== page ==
Functionalist Explanations of Crime


Durkheim's Theory

Durkheim argued that Crime is:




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It is present in all societies

It is an integral part of healthy societies (see functionality)

Not everyone is equally committed to collective solidarity and some will overstep the boundary between acceptable and unacceptable behaviour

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Deviance and crime occur in all societies - Crime and punishment within a society are both necessary, normal, inevitable and healthy (Durkheim, 1895)

There is never complete and total consensus on societal norms and laws

However, for Durkheim, too much crime was a sign of a weak societal bond and instability within society – anomie (normlessness – where shared norms become weakened)

In modern society the ‘culture’ or ‘ideology’ of individualism leads to increasingly egoistic behaviour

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Allows society to clarify and re-enforce boundaries between acceptable (law abiding) and unacceptable (criminal) behaviour so enhancing social order and social cohesion.

Some crimes indicate the need for social change as public opinion moves ahead of the law (Social change function).

Some crimes act as a safety valve for society – example prostitution (social order function)

Act as a warning device that some aspect of society is mal-functioning – example truancy regulation

Crime only becomes dysfunctional when the rate is so high that it threatens the ‘order and stability’ of society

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Durkheim was the first to recognise that crime can have positive functions for society – e.g. reinforcing boundaries between right and wrong by uniting people against the wrongdoer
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Durkheim claims society requires a certain amount of deviance but offers no way of knowing how much is the right amount

While crime might be functional for some, it is not functional for victims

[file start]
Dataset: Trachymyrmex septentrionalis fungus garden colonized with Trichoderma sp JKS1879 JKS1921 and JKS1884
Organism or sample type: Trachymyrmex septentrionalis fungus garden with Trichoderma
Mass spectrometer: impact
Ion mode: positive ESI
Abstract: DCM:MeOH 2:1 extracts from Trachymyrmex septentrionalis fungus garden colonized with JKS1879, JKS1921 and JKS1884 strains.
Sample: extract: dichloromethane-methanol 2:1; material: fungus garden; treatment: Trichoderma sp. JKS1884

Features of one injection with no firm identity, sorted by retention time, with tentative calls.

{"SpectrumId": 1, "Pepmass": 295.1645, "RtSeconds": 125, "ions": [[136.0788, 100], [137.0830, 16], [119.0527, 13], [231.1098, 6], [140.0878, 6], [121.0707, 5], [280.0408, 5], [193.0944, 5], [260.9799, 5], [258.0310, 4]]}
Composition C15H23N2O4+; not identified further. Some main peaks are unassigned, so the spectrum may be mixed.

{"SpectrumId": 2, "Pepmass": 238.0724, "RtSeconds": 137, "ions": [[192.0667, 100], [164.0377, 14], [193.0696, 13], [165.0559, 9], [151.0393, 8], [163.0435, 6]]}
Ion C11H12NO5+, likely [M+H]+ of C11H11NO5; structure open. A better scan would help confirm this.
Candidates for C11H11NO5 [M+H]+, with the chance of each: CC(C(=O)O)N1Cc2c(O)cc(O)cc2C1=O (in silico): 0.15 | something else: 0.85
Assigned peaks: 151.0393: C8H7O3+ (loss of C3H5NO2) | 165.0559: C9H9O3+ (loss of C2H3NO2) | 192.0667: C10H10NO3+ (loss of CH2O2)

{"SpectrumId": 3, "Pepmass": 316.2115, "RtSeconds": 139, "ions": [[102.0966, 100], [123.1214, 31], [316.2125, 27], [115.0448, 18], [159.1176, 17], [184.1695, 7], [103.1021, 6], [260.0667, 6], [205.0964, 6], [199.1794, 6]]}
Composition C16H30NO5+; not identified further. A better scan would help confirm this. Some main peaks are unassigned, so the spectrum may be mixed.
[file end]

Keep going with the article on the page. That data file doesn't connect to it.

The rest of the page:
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Merton's Strain Theory

Merton believes that the root cause of crime lies in the inequal structure of society.

American society values economic success

Blocked opportunities for working class people are often blocked by inadequate schools and poverty.

This creates a ‘strain’ between the goal (‘The American Dream’ and the legitimate means to get to that goal.

Anomie= instability caused by a breakdown of standards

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Modes of Adaptation

1. Conformity: Accept the success goals of American society, and the prescribed means of attaining them

2. Ritualism: Rejects the cultural goals, but does not adapt in a criminal manner.

3. Innovation: Accepts the validity of cultural goals, but rejects the legitimate means of attaining them.

4. Retreatism rejects both the cultural goals, and the institutionalized means of attaining them; they are in society but not of it.

5. Rebellion reject both the goals and the means of capitalist American society, but unlike retreatists, rebels wish to substitute alternative legitimate goals and alternative legitimate means.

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Examples of Adaptation

1. Conformity = e.g. University Students

2. Ritualism = e.g. Telemarketer

3. Innovation =  e.g. Gangster

4. Retreatism = e.g. Drug addict, vagrant

5. Rebellion = e.g. Radical ‘terrorists 'and alternative cultures e.g. hippies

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Merton shows how both normal and deviant behaviour arise from the same goals. Conformists and innovators both pursue ‘money success’, but by different means.

He explains the patterns shown in official statistics: most crime is property crime, because society values wealth so highly; working class crime rates are higher, because they have less opportunity to obtain wealth legitimately.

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Merton ignores crimes of the wealthy and over-predicts the amount of working-class crime

He sees deviance solely as an individual response, ignoring the group deviance of delinquent subcultures

Merton focuses on utilitarian crime, e.g. theft, ignoring crimes with no economic motive e.g. vandalism.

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Agnew's Strain Theory

Agnew built on Merton's strain theory and said:

If you treat people badly (negative treatment or strain) they may become upset and respond with crime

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Strains That Increase the Chance of Crime

Failure to achieve core goals e.g. money in the short term or thrill and excitement

Parental rejection

Discipline very strict/excessive

Child abuse and neglect

Negative secondary school experiences

Employment – low pay


Abusive peer relations

Criminal victimisation

Experiences with prejudice and discrimination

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Factors Influencing Coping with Strain

Low tolerance for strain – e.g. easily upset

Poor coping skills e.g. poor social and problem solving skills

Little to lose in engaging in crime

Low self-control and negative emotionally (personal traits conducive to crime)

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